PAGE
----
Last summer I traveled to Puerto Rico to explore the cuisine, flavors and agriculture of the island. One of the major concepts I focused on was the idea of “farm to table” and wanted to use an FFT fellowship to enhance my schools participation in Connecticut’s farm to school program.
While in PR, I got to work along a chef and was taught to make mofong, a Puerto Rican dish made with plantains. I also used the Cardboard Camera app I learned about from an FCS conference before I left to video places I visited and turned the video/photo into a panoramic image with sound. This allowed students to use virtual reality headsets that I got for the classroom and see real life images of the places I visited in Puerto Rico. My travels came to life as students toured the city streets, restaurants and beaches!
Through my experiences I was able to put together some amazing lessons and hands on experiences for my students in our Family and Consumer Science (FCS) classroom. I created a new unit within the Foods of the World course and students learned about Puerto Rico. We spent a couple lessons learning about the island and culture and I now had amazing photos and stories to share from my own first hand experiences. Together, we cooked mofong students so that they could see the ingredients along with kitchen tools and utensils, then students were able to recreate themselves.
One of my favorite things on the island was the fresh fruits and all the farm stands! All of the foods were so flavorful and fresh. Farm to table is an idea that most natives of PR do on a daily basis, as many have their own gardens and there are many farms around the island. Returning from my fellowship, I was so inspired and motivated that a group of students volunteered with me at our community garden. We helped plant, weed and harvest vegetables twice a week. With all of our produce, we then planned and hosted a community dinner to share our experiences in the garden and food with our families, teachers and community members. The week of the dinner all of the garden program kids and students researched recipes and we prepared and cooked in our kitchens at school. We served more than 60 people and my students spoke on their involvement and what they learned. It was amazing! We made fresh pesto sauce over pasta, cabbage, green salad, butternut squash soup, collard greens, pizzas with tomorrow sauce from the garden and toppings and so much more!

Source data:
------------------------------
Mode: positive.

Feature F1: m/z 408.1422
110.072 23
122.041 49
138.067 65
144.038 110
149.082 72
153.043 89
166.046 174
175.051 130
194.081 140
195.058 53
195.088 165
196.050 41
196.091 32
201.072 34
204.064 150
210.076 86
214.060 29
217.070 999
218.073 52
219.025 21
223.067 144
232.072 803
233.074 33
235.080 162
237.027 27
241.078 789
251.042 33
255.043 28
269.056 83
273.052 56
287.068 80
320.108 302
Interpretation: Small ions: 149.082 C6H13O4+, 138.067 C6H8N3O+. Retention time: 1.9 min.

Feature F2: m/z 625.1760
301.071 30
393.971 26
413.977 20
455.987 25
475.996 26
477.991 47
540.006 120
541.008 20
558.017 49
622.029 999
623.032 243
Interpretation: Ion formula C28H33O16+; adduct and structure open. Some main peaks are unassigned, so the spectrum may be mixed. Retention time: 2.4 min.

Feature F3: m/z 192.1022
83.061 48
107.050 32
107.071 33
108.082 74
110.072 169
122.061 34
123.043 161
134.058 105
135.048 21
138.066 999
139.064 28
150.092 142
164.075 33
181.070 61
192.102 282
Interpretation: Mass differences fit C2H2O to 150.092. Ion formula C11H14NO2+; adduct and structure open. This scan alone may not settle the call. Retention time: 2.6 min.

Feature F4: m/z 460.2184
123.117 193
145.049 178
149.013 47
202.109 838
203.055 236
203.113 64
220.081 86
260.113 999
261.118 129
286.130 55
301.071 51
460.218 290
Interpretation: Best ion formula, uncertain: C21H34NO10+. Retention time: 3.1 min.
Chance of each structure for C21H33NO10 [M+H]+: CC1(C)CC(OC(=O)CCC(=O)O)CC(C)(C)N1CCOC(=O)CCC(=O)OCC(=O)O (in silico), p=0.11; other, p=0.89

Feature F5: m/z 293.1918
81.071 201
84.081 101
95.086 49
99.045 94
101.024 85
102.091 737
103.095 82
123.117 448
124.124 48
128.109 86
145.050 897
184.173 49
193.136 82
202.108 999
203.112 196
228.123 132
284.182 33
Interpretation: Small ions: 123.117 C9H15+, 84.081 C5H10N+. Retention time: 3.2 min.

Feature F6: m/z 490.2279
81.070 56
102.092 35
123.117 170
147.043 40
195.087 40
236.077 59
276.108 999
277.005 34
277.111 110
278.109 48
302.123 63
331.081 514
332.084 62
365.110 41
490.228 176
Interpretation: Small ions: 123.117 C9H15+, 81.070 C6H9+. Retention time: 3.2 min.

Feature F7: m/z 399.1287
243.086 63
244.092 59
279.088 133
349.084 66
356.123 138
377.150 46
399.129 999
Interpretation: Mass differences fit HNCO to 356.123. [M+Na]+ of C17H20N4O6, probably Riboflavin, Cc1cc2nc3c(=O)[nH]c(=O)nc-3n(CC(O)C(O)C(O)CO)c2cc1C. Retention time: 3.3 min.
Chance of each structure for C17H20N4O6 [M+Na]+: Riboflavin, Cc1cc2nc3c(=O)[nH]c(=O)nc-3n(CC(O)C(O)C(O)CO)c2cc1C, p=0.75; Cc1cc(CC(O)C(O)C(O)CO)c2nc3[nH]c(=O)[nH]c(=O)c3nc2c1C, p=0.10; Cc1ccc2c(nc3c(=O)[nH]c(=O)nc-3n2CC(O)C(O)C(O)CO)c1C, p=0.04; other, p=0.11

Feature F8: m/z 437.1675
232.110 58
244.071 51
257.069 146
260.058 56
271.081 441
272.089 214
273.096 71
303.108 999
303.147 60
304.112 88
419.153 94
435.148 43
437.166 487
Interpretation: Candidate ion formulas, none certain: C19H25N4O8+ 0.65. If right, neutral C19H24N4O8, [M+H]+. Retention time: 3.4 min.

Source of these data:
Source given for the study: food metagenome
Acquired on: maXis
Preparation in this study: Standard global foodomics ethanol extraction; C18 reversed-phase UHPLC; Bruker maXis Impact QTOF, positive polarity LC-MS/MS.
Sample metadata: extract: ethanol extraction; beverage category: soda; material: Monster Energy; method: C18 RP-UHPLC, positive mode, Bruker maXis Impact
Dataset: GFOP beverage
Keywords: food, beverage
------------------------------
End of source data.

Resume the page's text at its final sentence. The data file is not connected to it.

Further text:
The students’ interest continued to grow — now they wanted their own garden at school. Using the experience gained from writing my Fund for Teachers’ grant proposal, I began applying for grants to make it happen and, last spring, we received a grant from Whole Kids Foundation. Just last week, our garden beds were put up and now I can bring farm to table to Washington Middle School! I am so excited to bring this new piece of gardening into my curriculum and will soon be reaching out to see if we can be part of the state’s farm to school program, now that we will be harvesting our own foods.
The entire Fund for Teachers experience has given me a new sense of accomplishment and confidence. Initially, I was apprehensive to submit proposal, in fear that others would not view my idea as a valuable learning experience. I now have no doubt and I can share personal experiences with my students to inspire them. I’m confident and not afraid to take risks — whether that be immersing myself in an unknown area or bringing new ideas into my curriculum. I know that I can help students be more successful and take their own risks. They’ve seen the (literal) harvest of doing so.
Danielle (pictured making mofong on her fellowship) has taught Family & Consumer Sciences at Washington Middle School in Meriden, CT, for ten years. Danielle is always continuing her own education to bring students new, relevant information. She believes all students can learn and strives to help youth achieve independence while becoming productive members of society.